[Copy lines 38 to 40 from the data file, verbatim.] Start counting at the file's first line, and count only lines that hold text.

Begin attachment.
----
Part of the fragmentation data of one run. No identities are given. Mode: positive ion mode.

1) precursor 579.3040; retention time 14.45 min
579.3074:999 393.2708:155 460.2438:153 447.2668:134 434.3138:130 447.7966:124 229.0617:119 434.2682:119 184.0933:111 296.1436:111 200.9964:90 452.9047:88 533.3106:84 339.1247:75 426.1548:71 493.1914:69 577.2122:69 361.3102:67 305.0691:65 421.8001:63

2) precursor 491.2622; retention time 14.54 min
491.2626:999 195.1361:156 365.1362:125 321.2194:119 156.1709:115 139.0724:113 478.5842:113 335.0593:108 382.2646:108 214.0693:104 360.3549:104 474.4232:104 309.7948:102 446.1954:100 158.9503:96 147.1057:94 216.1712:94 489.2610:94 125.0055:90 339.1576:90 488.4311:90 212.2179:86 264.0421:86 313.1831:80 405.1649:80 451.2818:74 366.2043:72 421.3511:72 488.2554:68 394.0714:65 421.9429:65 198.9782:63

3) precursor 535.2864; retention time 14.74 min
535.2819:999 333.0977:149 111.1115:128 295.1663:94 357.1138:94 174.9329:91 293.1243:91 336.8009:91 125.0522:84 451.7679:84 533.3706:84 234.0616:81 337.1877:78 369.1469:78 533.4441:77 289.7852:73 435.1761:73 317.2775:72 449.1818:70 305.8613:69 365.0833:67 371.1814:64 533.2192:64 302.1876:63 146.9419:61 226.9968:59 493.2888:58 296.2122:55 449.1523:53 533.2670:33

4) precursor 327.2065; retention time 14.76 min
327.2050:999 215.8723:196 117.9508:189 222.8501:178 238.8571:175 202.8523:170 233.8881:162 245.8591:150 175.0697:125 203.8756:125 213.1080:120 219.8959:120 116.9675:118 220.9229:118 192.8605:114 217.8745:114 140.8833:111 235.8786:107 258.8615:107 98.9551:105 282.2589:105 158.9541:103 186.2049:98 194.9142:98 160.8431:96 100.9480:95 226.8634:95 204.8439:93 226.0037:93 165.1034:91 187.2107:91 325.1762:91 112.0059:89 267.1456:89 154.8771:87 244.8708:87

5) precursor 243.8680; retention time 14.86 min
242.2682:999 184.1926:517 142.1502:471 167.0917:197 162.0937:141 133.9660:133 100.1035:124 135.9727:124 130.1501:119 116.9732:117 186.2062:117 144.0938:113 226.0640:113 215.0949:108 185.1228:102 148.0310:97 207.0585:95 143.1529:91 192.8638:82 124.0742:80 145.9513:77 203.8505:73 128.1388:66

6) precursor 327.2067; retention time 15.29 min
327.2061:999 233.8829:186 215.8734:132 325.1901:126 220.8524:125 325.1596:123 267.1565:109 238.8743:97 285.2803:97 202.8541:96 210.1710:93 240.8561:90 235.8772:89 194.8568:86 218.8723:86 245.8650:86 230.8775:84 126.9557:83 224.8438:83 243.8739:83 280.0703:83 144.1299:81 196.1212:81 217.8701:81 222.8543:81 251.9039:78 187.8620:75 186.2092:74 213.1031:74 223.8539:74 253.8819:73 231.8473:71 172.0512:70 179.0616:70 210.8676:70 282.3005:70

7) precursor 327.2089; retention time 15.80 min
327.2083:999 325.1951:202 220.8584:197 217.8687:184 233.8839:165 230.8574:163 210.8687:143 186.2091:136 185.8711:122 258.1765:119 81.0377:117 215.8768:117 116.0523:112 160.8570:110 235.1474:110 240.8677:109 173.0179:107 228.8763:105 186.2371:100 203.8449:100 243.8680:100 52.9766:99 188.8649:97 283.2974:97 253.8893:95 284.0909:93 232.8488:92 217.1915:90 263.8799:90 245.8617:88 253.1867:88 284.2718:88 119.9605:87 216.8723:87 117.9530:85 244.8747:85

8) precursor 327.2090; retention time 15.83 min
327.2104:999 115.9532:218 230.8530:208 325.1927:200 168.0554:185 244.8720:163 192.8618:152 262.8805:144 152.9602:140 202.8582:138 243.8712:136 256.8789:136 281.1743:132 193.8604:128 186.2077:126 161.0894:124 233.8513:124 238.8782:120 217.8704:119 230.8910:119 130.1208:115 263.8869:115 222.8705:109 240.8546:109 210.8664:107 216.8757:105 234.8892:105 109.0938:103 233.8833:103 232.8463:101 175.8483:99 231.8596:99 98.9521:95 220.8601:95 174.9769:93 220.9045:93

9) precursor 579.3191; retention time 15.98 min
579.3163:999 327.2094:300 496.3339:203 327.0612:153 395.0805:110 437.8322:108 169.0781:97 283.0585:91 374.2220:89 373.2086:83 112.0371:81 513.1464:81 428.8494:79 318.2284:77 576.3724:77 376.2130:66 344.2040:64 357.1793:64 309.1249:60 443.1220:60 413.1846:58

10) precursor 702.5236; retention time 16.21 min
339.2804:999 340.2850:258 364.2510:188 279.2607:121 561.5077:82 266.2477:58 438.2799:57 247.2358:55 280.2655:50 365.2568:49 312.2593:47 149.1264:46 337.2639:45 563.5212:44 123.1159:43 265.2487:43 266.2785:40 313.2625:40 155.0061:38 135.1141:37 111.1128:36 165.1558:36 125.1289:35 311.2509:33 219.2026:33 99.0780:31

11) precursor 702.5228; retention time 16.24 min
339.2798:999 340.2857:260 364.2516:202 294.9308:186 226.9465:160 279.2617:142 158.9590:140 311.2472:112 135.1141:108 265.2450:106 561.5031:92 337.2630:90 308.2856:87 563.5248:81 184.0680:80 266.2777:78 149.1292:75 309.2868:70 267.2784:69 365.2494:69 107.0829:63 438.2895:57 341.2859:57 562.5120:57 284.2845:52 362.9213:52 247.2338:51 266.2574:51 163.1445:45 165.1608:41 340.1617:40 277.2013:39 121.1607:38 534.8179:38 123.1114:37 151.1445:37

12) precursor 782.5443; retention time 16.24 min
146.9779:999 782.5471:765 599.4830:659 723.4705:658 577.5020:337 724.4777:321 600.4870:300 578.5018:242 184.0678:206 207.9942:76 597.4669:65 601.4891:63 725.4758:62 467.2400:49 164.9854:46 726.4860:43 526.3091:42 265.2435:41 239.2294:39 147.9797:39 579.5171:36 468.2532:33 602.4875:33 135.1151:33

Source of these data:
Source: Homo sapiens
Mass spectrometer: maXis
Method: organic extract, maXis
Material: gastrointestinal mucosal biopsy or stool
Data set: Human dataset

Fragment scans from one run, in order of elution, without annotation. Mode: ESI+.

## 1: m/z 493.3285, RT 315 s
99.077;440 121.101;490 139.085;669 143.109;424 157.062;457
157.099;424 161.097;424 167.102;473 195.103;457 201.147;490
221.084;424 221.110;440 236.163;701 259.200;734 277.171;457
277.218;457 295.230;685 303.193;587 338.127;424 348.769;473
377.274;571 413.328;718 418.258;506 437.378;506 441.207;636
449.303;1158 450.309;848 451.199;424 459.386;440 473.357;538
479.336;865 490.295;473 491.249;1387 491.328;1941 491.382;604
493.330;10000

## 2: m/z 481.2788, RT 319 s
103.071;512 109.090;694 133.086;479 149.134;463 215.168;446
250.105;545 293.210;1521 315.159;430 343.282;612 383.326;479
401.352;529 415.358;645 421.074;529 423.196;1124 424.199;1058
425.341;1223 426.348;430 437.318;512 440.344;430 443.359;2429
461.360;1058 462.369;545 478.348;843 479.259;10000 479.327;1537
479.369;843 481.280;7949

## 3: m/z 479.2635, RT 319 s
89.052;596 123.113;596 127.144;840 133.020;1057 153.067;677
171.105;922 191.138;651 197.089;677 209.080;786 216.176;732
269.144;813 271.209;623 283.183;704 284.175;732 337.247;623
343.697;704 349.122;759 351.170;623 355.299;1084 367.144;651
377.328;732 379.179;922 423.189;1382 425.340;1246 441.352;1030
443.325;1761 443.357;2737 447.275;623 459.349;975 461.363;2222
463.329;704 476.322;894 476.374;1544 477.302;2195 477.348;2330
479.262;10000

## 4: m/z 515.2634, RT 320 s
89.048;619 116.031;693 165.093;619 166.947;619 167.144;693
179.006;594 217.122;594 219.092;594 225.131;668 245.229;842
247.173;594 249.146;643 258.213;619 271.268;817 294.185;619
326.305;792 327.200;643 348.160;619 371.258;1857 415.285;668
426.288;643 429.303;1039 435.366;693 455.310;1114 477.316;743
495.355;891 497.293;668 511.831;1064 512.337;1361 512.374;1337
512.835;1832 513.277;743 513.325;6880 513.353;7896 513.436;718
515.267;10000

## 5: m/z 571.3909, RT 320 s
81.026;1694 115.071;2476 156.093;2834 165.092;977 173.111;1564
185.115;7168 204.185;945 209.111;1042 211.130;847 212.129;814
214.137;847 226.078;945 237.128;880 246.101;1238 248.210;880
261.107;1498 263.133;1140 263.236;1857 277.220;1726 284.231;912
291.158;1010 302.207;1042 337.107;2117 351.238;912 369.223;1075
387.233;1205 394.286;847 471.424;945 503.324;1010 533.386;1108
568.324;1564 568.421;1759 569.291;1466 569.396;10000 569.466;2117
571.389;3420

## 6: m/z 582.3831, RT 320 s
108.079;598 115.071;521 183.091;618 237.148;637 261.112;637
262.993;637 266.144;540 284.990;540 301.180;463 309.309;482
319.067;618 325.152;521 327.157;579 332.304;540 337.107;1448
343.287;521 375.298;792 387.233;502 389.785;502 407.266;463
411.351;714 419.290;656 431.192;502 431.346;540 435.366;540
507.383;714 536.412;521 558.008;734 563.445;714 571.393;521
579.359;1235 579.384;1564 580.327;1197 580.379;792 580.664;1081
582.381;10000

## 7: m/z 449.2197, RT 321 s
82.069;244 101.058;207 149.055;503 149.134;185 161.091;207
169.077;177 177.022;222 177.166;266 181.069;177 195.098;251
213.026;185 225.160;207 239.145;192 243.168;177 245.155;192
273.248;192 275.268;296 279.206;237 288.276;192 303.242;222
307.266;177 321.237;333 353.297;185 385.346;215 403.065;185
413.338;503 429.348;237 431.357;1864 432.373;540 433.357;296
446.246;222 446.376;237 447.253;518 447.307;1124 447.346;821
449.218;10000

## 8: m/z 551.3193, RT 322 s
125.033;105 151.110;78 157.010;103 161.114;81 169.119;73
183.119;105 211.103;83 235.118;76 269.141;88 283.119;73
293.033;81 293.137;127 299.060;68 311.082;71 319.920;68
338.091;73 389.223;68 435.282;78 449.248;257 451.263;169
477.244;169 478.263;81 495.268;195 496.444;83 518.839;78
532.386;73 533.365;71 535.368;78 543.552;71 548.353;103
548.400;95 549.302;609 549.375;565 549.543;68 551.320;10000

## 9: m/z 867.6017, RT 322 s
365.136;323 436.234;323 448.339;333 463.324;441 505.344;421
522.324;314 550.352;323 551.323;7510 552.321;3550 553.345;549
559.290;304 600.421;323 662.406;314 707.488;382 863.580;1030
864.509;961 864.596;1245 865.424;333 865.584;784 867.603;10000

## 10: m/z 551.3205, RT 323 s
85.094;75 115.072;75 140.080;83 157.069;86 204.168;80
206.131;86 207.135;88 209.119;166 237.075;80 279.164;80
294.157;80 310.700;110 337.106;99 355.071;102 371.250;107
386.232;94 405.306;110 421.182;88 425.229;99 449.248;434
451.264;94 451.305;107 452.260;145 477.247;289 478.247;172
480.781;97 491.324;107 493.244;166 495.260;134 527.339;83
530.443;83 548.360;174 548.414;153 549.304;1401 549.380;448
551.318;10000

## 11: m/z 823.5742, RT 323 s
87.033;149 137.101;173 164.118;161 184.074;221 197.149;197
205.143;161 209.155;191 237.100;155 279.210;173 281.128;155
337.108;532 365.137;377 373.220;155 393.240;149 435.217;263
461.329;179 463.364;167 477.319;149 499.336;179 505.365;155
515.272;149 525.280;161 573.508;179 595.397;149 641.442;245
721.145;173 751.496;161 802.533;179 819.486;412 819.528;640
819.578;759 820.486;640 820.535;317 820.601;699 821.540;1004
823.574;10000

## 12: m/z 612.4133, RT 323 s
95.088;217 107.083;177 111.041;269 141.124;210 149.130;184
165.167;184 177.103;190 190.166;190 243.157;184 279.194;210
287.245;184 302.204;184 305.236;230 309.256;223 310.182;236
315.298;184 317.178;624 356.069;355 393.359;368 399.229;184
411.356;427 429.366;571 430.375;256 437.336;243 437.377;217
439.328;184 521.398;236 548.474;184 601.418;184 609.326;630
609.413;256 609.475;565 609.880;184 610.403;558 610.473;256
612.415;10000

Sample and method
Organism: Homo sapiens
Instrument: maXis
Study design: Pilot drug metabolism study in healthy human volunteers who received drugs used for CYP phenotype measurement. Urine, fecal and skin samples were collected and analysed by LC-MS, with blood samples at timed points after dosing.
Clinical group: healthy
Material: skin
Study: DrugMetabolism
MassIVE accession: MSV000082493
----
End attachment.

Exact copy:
377.274;571 413.328;718 418.258;506 437.378;506 441.207;636
449.303;1158 450.309;848 451.199;424 459.386;440 473.357;538
479.336;865 490.295;473 491.249;1387 491.328;1941 491.382;604